Apush – the Articles of Confederation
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1.How did Shay’s Rebellion highlight the ineffectiveness of the Articles of Confederation?
In the late 1786 and early 1787, while facing seizure of their land, debt-ridden farmers led by Daniel Shays, a veteran of the War of Independence closed the courts in Massachusetts. These famers were in desperate need of assistance to pay off their debts; however, Governor James Bowdoin had no compassion and dispatched an army. Events such as, the Shay’s Rebellion convinced American’s that the national government must be strengthened. The Rebellion demonstrated the need for a more central government to ensure private liberty. The Nation had to develop undeviating economic policies and protect property owners from violations on their rights by state officials. James Madison eloquently stated that “Liberty may be endangered by the abuses of liberty as well as the abuses of power.” This lovely quote basically emphasized the power and need of checks and balances.
2.The Constitution is a document of many compromises. Identify which compromises you believe to be most significant to the success of the new nation and explain why. The most significant compromise was finding a middle ground in terms of liberty and power. The delegates greatly feared the thought of becoming a monarchy; however, they also feared the thought of becoming too democratic. There was a great power struggle between the federal and state governments, as well as, large states and small states. Madison’s Virginia Plan to create a two-house state legislature on the basis of population was greatly favored in large states, such as Massachusetts, Virginia, and Pennsylvania. Smaller states, however, favored the New Jersey Plan, which called for a single-house Congress in which each state cast one vote, as it was under the Articles of Confederation. Finally a compromise was reached that pacified all states.
The nation would have a two-house Congress consisting of a Senate in which each state had two members and the House of Representatives would be appointed on the basis of population. In addition, Hamilton proposed the idea of Presidents and Senators serving life terms, on the basis of the idea that the rich (educated) had to control the nation; however, many delegates rejected that idea. Fortunately, a middle ground was reached and Senators served six-year terms and were chosen by state legislatures and representative served two years terms and were directly appointed by the people. These compromises have had lasting impact of this exceptional nation. They embody ideas and principals that are still widely accepted and availed.
3.How accurate was Hector St. John Crevecoeur in his description of America in 1782 as a melting pot?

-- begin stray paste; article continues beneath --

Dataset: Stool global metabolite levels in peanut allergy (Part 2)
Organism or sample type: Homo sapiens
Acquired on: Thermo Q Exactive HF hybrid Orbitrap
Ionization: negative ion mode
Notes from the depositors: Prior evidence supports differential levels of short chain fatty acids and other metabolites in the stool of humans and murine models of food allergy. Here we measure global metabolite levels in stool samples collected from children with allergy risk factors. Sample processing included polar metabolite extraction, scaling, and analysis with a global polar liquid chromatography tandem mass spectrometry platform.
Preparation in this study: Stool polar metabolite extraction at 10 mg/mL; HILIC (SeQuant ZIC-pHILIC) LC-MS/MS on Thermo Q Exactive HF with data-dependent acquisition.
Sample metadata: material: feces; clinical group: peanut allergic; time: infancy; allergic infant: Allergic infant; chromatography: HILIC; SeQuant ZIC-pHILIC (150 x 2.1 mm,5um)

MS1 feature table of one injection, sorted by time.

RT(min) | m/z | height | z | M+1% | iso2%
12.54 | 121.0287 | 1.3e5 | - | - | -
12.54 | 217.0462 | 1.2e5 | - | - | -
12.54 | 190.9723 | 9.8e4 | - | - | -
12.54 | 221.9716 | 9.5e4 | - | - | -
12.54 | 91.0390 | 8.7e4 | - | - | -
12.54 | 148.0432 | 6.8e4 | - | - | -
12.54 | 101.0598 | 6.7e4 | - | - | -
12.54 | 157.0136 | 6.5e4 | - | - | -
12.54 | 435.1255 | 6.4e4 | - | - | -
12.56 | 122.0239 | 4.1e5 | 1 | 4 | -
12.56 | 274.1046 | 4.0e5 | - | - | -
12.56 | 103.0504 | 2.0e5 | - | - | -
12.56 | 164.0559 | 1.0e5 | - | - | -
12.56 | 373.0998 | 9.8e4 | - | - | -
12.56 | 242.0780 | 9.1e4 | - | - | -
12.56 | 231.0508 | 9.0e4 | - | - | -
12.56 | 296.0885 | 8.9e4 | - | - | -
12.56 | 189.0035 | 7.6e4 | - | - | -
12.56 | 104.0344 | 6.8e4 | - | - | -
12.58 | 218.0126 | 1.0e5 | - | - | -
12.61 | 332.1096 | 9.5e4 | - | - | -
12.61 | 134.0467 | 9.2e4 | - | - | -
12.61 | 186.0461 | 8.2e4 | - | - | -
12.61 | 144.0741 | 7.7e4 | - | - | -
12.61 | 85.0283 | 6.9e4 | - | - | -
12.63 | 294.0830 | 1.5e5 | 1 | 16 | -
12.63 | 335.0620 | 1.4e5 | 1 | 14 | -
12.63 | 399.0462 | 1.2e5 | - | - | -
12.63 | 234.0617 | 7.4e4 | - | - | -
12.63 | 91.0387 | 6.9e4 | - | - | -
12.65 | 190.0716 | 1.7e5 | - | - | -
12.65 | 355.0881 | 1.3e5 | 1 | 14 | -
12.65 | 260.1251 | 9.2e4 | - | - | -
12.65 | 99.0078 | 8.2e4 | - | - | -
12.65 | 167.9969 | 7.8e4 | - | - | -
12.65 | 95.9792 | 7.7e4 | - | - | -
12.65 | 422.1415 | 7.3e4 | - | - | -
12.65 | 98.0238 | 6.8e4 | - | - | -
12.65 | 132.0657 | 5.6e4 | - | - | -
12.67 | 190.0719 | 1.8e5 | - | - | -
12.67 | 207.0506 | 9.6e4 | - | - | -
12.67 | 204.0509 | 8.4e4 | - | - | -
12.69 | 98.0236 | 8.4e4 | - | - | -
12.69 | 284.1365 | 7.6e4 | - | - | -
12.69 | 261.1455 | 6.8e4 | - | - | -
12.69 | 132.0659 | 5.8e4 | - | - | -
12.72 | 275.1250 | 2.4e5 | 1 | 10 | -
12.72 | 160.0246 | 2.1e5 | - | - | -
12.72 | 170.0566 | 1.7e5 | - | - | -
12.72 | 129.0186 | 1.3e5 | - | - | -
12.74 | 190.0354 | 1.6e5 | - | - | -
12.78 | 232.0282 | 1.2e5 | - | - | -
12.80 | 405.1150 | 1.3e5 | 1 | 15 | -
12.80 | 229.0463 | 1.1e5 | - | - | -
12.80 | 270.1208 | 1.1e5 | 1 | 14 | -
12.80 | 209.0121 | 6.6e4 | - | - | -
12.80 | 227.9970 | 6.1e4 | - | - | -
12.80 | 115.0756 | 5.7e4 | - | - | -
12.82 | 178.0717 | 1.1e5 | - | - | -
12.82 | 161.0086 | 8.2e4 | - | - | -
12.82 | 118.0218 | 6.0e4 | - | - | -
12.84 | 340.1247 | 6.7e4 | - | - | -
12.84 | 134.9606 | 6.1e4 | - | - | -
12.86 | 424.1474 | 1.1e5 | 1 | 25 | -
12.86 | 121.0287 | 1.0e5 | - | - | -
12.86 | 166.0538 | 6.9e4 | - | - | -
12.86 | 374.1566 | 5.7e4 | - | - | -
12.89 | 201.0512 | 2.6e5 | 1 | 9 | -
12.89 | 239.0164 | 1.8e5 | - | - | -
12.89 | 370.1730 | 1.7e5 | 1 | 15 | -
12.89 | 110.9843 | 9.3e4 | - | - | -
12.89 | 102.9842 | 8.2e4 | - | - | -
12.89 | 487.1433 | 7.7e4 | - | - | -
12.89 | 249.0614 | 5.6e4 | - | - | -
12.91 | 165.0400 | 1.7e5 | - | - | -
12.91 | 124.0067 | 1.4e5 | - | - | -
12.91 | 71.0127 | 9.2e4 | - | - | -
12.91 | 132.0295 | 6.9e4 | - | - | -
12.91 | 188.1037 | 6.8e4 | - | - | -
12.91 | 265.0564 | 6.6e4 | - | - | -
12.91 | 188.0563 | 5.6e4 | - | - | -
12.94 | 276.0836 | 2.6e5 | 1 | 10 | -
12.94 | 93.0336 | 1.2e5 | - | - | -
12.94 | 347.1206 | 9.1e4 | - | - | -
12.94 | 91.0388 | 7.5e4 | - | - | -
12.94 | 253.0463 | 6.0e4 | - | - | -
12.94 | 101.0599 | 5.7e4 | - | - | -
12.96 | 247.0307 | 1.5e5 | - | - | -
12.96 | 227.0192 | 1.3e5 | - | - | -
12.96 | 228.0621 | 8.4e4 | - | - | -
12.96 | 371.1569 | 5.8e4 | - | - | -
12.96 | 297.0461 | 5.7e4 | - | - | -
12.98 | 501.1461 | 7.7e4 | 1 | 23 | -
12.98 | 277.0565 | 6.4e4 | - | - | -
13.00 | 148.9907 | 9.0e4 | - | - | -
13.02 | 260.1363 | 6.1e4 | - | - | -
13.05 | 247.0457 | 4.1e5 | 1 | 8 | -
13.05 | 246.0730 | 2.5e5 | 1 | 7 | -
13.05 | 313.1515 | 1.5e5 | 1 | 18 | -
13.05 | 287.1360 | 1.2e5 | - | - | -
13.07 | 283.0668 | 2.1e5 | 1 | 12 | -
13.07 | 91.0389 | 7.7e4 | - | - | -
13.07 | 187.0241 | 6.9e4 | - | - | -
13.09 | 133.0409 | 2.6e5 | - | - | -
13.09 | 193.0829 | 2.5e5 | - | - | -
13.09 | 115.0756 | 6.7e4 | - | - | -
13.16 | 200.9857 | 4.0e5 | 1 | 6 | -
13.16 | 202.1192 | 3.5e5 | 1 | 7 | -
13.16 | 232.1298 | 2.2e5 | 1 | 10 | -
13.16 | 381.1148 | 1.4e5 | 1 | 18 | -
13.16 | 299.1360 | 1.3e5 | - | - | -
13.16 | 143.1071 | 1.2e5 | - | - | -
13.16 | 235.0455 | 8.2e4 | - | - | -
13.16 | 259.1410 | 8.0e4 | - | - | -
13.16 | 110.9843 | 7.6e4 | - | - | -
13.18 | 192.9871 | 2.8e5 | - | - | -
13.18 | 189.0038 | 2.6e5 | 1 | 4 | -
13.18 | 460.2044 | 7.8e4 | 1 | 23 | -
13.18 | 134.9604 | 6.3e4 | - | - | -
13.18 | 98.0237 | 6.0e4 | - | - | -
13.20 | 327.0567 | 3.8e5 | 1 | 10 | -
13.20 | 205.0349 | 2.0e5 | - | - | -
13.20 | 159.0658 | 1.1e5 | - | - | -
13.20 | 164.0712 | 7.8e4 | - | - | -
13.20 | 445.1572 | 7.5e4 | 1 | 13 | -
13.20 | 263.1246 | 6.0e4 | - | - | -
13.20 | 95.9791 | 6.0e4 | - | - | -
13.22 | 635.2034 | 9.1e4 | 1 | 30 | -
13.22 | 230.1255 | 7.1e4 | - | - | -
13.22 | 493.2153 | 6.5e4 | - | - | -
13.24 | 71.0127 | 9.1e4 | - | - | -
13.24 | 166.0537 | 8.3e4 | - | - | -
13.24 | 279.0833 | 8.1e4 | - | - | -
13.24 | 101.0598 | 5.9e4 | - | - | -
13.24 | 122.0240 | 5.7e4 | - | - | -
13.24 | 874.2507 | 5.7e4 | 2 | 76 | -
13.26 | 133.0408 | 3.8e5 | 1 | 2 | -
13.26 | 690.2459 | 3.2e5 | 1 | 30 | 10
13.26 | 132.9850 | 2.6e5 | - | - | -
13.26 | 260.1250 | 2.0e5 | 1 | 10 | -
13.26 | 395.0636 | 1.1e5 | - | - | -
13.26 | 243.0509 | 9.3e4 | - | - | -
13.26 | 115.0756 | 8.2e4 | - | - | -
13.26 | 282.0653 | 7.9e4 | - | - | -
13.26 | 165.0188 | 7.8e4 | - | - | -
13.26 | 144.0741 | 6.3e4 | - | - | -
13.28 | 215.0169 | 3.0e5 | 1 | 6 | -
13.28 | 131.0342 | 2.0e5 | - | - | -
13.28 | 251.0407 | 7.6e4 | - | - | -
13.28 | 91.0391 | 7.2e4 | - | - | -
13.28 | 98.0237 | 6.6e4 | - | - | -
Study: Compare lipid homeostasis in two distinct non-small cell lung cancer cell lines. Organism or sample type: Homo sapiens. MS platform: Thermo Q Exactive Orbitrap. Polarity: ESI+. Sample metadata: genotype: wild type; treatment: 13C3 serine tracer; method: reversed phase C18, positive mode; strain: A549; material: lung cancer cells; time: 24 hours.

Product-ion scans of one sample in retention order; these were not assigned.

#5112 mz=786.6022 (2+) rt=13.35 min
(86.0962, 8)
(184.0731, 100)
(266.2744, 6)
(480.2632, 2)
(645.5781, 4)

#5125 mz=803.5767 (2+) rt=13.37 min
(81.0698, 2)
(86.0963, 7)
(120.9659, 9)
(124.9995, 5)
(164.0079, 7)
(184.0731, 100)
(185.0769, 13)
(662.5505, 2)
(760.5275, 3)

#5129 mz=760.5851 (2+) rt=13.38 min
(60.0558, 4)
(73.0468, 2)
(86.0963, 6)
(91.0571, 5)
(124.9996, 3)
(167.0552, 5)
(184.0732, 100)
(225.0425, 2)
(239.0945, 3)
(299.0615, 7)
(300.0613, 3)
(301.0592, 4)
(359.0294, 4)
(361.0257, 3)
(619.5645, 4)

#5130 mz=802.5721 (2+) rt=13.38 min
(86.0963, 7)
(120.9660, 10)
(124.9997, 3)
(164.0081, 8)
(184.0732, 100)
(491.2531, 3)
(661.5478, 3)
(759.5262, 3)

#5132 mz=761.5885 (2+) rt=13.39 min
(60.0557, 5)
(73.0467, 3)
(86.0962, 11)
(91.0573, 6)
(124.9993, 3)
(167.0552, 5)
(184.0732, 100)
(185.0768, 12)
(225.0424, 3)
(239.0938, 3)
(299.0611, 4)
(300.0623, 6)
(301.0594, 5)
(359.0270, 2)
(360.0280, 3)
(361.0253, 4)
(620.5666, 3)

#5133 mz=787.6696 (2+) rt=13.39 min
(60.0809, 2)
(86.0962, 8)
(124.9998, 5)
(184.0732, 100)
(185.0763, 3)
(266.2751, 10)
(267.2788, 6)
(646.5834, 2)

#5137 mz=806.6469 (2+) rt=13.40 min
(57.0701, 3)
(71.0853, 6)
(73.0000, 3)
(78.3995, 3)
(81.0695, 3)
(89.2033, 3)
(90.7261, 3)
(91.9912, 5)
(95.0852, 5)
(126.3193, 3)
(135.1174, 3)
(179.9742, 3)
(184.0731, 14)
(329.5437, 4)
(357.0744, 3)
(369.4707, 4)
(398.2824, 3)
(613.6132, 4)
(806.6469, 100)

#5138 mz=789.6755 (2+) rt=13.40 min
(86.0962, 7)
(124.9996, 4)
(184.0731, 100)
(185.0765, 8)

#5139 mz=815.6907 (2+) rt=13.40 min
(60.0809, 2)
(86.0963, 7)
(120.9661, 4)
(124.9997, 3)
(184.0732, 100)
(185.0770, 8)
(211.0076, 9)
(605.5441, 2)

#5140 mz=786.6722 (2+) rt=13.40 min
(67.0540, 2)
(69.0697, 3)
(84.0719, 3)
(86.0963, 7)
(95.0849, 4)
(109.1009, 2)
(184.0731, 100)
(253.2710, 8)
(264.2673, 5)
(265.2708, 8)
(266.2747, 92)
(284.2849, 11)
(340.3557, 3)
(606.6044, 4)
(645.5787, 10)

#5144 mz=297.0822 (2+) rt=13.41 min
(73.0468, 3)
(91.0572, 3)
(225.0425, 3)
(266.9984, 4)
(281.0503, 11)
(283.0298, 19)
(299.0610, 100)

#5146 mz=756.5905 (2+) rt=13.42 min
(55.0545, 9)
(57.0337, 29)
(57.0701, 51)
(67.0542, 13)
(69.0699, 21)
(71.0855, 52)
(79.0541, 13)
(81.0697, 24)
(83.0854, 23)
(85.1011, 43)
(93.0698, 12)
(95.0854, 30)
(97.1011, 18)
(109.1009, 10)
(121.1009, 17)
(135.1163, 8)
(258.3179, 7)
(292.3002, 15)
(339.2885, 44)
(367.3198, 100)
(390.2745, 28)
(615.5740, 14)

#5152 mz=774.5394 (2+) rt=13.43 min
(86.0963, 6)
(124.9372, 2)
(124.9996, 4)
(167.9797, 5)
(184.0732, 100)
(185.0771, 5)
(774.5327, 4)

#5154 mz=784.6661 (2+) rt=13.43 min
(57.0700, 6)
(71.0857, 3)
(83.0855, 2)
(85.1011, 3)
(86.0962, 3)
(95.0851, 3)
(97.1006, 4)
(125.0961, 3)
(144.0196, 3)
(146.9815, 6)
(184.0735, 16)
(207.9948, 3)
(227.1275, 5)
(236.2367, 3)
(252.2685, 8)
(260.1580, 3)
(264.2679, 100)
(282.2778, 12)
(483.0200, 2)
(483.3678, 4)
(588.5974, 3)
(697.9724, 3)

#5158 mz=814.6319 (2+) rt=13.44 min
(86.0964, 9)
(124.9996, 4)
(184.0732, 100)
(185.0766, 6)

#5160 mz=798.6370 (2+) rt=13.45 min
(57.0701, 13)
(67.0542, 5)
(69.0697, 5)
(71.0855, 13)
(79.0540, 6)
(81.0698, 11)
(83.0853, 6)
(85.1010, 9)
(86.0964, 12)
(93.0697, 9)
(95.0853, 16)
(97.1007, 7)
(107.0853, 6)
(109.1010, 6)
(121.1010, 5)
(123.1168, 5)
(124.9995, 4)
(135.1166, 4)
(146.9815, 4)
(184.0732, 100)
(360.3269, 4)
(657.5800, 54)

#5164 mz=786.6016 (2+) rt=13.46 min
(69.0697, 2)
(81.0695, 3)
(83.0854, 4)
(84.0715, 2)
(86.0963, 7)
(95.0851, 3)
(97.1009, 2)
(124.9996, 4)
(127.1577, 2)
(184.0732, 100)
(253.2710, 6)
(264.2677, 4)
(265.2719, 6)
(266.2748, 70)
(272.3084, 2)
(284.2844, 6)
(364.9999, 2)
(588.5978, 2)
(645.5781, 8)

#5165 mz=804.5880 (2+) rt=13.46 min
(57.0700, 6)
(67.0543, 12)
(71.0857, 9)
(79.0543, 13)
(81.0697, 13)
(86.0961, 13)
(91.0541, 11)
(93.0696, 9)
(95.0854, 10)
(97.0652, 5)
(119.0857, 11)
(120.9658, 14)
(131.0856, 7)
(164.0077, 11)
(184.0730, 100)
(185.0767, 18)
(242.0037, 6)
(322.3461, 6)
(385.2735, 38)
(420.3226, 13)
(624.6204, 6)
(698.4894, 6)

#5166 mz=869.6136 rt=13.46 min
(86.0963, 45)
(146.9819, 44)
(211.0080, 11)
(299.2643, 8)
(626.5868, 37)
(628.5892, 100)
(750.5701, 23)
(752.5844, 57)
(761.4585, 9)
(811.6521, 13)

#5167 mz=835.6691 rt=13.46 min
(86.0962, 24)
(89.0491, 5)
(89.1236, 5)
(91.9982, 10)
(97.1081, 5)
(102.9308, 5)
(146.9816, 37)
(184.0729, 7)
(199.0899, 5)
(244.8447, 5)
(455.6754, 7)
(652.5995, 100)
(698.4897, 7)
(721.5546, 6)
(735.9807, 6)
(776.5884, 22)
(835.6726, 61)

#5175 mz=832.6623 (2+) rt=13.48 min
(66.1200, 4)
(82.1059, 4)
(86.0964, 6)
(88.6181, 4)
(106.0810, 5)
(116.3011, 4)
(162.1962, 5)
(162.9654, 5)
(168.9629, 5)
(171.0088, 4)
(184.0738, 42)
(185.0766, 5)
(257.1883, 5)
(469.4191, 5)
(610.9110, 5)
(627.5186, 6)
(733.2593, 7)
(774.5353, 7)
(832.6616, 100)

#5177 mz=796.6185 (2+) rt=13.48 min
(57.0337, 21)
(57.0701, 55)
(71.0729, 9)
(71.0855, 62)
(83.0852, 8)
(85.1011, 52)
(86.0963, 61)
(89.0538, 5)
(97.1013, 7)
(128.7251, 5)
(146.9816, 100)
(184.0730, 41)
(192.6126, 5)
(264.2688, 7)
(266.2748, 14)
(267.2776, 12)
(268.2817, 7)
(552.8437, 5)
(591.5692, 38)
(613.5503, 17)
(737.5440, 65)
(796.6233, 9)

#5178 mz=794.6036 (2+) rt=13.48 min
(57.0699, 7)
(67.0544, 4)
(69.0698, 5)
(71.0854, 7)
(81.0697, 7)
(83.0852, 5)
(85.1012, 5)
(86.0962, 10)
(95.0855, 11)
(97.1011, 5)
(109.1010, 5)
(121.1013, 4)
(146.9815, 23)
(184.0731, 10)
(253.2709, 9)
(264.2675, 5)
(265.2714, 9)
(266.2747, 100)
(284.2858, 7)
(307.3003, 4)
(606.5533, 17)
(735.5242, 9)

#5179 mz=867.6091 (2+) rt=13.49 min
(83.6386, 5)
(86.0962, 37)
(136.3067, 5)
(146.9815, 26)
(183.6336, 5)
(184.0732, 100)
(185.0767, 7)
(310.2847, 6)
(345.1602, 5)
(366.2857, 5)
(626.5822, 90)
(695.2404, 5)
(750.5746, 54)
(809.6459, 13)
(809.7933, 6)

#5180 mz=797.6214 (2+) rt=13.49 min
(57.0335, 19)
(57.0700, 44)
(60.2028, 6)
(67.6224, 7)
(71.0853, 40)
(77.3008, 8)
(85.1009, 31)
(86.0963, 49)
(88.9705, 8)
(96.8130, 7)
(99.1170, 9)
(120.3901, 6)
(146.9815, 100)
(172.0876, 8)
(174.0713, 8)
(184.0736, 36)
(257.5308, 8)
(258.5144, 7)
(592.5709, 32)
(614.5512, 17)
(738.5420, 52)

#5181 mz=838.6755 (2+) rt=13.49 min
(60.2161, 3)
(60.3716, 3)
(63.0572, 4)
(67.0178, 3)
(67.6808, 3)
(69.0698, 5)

Hector St. Crèvecoeur’s Letters from an American Farmer described America as a melting pot of Europeans. Like Crèvecoeur, many white Americans excluded blacks from their conception of the American people. Crèvecoeur’s idea that the United States was a nation of individuals that are melted into one is accurate to a certain extent. The United States, at the time, was truly diverse and filled with inhabitants of all parts of Europe. Those same individuals practiced a variety of beliefs and cultural practices that has aided in the efforts of shaped the nation into what it is today. However, when Crèvecoeur’s goes on to comment on how the Americans left behind “ancient prejudices” to receive new ones, I truly believe that his remarks are exaggerated. If the inhabitants of the United States had truly abandoned their old beliefs slavery would have been abolished as soon as the Declaration of Independence was written.
4.Why was a new constitution needed, according to nationalists such as James Madison and Alexander Hamilton?
Nation builders like James Madison and Alexander Hamilton called for increased national authority. The concerns voiced by critics of the Articles found a sympathetic hearing among men who had developed a national consciousness during the Revolution. Hamilton wanted the nation to be a powerful commercial and diplomatic presence in the world. Hamilton insisted that true liberty required “a proper degree of authority, to make and exercise laws.” Both Madison and Hamilton believed that the nation future relied on a strong national authority. Madison believed that a stronger national government would better regulate interstate and international commerce. Madison also cited the Shays Rebellion as a need for a new Constitution. Hamilton and Madison believed that the Constitution protected the personal liberties of the people. Hamilton insisted that the Constitution would make political tyranny almost impossible. Alexander Hamilton argued that government was an expression of freedom, not its enemy. Thus it was decided that a new Constitution was needed to avoid either anarchy or monarchy.
5.What were the major arguments put forth by the Anti-Federalists?
Anti-Federalists opposed the ratification of the Constitution. They argued that the republic had to be small and warned that the Constitution would result in a government of oppression. Some Anti-Federalists denounced the documents protection for slavery; other’s warned that the power of Congress could one day lead to the abolishment of slavery. Some opponents of the Constitution believed that the government would fall under the control of the elite (businessmen) and would simply forget about the ordinary people. These same individuals believed that leaders must interact with those they governor on a daily basis. Anti-Federalist also pointed out the Constitution’s lack of Bill of Rights, such as the freedom of speech and press. They also believed that the constitution restricted people’s freedom because they believed that liberty was the power to governor oneself.